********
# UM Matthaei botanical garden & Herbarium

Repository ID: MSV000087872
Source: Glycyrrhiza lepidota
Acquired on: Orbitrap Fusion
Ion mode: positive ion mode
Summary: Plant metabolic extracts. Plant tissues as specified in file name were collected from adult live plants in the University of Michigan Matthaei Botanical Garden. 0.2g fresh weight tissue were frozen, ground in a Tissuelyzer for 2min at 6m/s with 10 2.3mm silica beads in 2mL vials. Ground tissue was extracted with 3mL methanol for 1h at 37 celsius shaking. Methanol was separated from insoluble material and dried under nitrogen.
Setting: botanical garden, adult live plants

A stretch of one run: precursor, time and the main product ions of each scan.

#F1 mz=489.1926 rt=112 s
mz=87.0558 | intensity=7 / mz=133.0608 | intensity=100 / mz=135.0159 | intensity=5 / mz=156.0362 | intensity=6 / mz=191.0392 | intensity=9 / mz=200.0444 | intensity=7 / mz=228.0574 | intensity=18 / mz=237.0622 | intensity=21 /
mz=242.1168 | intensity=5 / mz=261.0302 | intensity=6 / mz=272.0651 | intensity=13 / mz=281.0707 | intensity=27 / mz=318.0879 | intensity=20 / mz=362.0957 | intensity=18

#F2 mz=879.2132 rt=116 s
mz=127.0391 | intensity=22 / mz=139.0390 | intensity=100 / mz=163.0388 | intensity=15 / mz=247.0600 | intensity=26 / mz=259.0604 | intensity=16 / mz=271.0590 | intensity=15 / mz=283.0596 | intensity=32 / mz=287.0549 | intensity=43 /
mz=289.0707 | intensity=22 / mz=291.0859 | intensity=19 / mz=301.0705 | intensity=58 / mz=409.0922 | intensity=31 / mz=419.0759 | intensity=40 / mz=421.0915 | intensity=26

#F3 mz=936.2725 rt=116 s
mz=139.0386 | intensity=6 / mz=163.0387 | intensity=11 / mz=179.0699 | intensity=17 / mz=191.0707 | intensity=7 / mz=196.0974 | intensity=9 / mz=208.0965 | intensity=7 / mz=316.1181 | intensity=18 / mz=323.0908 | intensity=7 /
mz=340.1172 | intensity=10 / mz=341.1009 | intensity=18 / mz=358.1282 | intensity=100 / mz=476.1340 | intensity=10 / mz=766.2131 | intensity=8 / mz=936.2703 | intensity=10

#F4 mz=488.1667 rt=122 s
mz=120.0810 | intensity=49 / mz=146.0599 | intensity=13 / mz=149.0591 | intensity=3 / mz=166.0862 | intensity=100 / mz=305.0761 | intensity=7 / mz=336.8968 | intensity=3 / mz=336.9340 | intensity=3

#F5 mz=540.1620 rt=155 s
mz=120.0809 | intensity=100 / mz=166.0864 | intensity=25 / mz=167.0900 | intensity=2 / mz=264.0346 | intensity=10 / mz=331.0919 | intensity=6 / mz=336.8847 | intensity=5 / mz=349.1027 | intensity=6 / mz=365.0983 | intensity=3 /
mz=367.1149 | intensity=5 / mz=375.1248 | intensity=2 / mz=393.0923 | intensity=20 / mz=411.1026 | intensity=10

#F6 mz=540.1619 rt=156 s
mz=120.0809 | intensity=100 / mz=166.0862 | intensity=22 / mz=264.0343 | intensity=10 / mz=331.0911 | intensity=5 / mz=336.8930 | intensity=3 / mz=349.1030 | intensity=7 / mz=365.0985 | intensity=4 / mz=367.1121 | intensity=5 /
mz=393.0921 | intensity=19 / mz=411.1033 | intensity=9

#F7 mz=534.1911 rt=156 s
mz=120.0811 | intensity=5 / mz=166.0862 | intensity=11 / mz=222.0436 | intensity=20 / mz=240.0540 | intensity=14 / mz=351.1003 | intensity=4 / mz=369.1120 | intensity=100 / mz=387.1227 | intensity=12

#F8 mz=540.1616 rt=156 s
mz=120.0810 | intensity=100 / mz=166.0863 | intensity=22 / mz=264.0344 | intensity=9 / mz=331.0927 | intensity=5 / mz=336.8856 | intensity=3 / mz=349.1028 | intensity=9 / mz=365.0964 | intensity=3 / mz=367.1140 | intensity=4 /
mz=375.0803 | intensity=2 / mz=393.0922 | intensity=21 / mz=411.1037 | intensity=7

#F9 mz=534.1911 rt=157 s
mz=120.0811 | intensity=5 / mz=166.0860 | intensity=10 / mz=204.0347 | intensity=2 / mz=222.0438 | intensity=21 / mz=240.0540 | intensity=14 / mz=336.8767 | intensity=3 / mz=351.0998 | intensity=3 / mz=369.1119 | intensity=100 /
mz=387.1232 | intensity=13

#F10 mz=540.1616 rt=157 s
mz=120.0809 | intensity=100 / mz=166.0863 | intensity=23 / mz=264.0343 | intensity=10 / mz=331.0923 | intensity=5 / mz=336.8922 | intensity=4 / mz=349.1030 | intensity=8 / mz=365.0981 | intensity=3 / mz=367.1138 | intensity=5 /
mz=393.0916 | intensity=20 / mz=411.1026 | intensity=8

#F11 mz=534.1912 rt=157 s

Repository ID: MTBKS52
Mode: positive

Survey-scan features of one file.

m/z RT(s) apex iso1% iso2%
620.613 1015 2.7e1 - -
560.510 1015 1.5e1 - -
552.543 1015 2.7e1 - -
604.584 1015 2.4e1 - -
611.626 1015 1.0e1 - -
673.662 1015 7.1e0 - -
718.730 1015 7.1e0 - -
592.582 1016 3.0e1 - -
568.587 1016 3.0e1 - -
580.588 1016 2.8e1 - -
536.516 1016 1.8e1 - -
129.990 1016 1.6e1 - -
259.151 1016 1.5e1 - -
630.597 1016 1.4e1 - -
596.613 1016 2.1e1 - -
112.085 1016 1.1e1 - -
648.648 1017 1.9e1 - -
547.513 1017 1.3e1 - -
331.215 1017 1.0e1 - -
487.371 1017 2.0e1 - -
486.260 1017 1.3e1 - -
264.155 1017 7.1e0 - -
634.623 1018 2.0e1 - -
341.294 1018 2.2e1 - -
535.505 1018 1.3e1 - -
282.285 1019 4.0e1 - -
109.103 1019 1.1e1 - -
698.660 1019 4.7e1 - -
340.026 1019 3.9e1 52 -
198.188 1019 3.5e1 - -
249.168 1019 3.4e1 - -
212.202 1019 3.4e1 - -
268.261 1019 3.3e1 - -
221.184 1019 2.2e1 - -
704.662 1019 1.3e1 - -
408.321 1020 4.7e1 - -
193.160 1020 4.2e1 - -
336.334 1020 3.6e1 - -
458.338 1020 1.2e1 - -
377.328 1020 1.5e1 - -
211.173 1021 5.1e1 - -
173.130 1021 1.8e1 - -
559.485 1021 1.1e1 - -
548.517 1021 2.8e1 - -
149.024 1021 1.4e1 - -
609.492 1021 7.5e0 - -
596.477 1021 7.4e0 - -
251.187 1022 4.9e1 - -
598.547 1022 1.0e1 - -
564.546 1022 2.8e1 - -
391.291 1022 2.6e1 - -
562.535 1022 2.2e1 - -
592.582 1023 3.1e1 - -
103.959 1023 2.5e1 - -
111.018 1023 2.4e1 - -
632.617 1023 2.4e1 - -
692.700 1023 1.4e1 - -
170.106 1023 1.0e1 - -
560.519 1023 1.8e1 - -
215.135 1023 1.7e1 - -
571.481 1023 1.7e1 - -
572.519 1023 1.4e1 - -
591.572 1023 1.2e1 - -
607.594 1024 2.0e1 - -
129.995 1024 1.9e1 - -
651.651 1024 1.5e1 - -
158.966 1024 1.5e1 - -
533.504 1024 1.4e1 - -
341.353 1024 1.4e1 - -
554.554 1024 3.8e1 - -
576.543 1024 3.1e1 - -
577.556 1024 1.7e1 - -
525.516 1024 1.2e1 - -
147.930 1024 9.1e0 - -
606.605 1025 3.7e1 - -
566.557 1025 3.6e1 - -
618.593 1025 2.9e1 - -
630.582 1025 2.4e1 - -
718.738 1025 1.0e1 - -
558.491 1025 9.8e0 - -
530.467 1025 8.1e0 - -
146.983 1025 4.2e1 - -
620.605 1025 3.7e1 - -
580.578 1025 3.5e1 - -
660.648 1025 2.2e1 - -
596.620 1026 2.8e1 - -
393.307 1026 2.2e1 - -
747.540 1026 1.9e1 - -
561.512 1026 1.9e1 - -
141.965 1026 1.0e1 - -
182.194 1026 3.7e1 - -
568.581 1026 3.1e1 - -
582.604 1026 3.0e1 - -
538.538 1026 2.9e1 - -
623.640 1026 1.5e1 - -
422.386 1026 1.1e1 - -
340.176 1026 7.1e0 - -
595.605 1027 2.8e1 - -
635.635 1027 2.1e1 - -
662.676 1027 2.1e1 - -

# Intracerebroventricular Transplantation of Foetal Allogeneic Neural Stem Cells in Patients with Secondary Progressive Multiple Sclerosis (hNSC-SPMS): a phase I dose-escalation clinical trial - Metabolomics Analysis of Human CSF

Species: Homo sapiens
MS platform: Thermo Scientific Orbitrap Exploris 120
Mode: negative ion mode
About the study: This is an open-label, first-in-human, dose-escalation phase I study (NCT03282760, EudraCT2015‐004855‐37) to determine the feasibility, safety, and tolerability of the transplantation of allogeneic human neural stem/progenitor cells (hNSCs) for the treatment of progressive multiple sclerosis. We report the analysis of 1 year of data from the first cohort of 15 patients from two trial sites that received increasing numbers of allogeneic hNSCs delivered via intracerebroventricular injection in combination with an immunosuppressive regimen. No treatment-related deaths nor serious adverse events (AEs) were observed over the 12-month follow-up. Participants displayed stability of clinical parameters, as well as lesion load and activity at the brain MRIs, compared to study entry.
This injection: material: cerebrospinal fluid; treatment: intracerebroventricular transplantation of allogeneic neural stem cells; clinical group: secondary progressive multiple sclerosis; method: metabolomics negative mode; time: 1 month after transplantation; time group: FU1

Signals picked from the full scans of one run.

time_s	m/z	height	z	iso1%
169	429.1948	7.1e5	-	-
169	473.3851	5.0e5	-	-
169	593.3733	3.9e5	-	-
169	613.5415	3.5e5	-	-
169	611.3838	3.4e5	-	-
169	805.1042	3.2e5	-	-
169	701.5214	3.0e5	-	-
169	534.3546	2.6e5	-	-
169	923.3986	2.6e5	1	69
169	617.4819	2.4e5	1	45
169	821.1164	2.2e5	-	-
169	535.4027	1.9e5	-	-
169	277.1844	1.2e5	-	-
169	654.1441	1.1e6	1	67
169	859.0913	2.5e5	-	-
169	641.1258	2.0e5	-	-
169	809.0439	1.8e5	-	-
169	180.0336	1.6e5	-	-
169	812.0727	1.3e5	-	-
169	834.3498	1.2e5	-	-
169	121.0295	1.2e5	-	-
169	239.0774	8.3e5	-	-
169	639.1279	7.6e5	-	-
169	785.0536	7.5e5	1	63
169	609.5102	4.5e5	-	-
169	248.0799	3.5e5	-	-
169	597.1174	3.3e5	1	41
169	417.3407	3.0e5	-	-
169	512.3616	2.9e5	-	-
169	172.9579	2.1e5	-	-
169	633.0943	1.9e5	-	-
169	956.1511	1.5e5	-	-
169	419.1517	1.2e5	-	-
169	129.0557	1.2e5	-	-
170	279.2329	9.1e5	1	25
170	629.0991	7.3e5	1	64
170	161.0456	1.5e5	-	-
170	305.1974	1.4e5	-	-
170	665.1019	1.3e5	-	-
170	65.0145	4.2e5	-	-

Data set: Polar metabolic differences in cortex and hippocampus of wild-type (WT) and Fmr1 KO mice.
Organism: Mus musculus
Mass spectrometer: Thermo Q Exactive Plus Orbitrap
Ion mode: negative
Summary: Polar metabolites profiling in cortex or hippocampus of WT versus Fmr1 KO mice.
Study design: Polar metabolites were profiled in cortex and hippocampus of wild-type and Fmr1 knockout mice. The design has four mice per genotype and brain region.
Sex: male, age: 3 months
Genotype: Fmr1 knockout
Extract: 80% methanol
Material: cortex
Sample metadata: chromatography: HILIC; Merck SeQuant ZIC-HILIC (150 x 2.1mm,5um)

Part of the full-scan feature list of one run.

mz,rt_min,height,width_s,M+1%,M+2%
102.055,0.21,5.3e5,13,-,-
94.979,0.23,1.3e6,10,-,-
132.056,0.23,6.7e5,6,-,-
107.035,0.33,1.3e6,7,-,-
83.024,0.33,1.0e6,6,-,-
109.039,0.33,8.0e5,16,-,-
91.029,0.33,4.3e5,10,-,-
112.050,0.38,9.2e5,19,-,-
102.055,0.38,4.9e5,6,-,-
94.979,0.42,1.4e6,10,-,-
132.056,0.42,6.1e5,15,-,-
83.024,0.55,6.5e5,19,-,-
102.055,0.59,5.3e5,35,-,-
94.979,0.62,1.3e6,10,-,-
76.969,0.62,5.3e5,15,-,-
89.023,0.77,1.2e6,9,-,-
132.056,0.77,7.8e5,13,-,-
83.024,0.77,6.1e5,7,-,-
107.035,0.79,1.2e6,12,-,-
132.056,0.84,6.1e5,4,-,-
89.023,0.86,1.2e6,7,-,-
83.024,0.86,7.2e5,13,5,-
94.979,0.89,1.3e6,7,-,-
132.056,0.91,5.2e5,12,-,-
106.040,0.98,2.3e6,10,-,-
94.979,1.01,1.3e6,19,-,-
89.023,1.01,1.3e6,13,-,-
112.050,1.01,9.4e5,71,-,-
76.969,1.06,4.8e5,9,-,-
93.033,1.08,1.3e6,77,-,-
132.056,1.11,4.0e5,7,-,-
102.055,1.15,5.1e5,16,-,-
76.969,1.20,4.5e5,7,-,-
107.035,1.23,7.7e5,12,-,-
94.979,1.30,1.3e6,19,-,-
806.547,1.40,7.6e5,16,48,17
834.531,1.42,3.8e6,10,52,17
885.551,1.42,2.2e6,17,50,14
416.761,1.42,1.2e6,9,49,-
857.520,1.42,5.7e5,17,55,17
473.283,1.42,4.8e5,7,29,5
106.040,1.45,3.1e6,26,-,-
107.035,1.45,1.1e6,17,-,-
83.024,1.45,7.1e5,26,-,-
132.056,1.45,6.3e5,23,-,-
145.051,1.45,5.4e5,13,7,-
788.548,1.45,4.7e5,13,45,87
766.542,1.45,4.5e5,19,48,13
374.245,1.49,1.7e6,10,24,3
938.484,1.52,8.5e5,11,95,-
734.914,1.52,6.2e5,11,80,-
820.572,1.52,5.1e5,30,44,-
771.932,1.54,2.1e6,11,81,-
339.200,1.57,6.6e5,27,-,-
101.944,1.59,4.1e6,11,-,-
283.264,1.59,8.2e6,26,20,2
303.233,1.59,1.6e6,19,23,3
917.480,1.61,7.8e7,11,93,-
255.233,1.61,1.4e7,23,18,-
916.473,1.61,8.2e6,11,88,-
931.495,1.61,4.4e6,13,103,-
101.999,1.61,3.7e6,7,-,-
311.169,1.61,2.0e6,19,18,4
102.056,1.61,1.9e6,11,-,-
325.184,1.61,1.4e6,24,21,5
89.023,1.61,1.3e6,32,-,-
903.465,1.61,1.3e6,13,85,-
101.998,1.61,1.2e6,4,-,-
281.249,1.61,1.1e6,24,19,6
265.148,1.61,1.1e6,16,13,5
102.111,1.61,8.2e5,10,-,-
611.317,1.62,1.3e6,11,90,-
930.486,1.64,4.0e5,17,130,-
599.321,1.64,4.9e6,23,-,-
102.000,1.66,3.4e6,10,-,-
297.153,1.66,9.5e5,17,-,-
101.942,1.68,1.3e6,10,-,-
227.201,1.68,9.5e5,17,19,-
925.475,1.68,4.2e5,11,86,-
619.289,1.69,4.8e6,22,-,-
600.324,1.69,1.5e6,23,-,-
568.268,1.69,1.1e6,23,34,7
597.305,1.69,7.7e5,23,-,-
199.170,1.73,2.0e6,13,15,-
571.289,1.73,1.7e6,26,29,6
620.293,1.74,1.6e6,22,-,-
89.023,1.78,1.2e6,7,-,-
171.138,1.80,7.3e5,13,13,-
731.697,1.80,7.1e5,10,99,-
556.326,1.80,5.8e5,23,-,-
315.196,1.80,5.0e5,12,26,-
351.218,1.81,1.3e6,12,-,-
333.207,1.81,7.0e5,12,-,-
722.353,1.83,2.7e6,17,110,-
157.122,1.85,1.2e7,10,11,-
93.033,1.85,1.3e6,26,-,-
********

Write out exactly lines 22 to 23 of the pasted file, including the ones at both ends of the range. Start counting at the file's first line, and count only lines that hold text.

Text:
mz=367.1149 | intensity=5 / mz=375.1248 | intensity=2 / mz=393.0923 | intensity=20 / mz=411.1026 | intensity=10

#F6 mz=540.1619 rt=156 s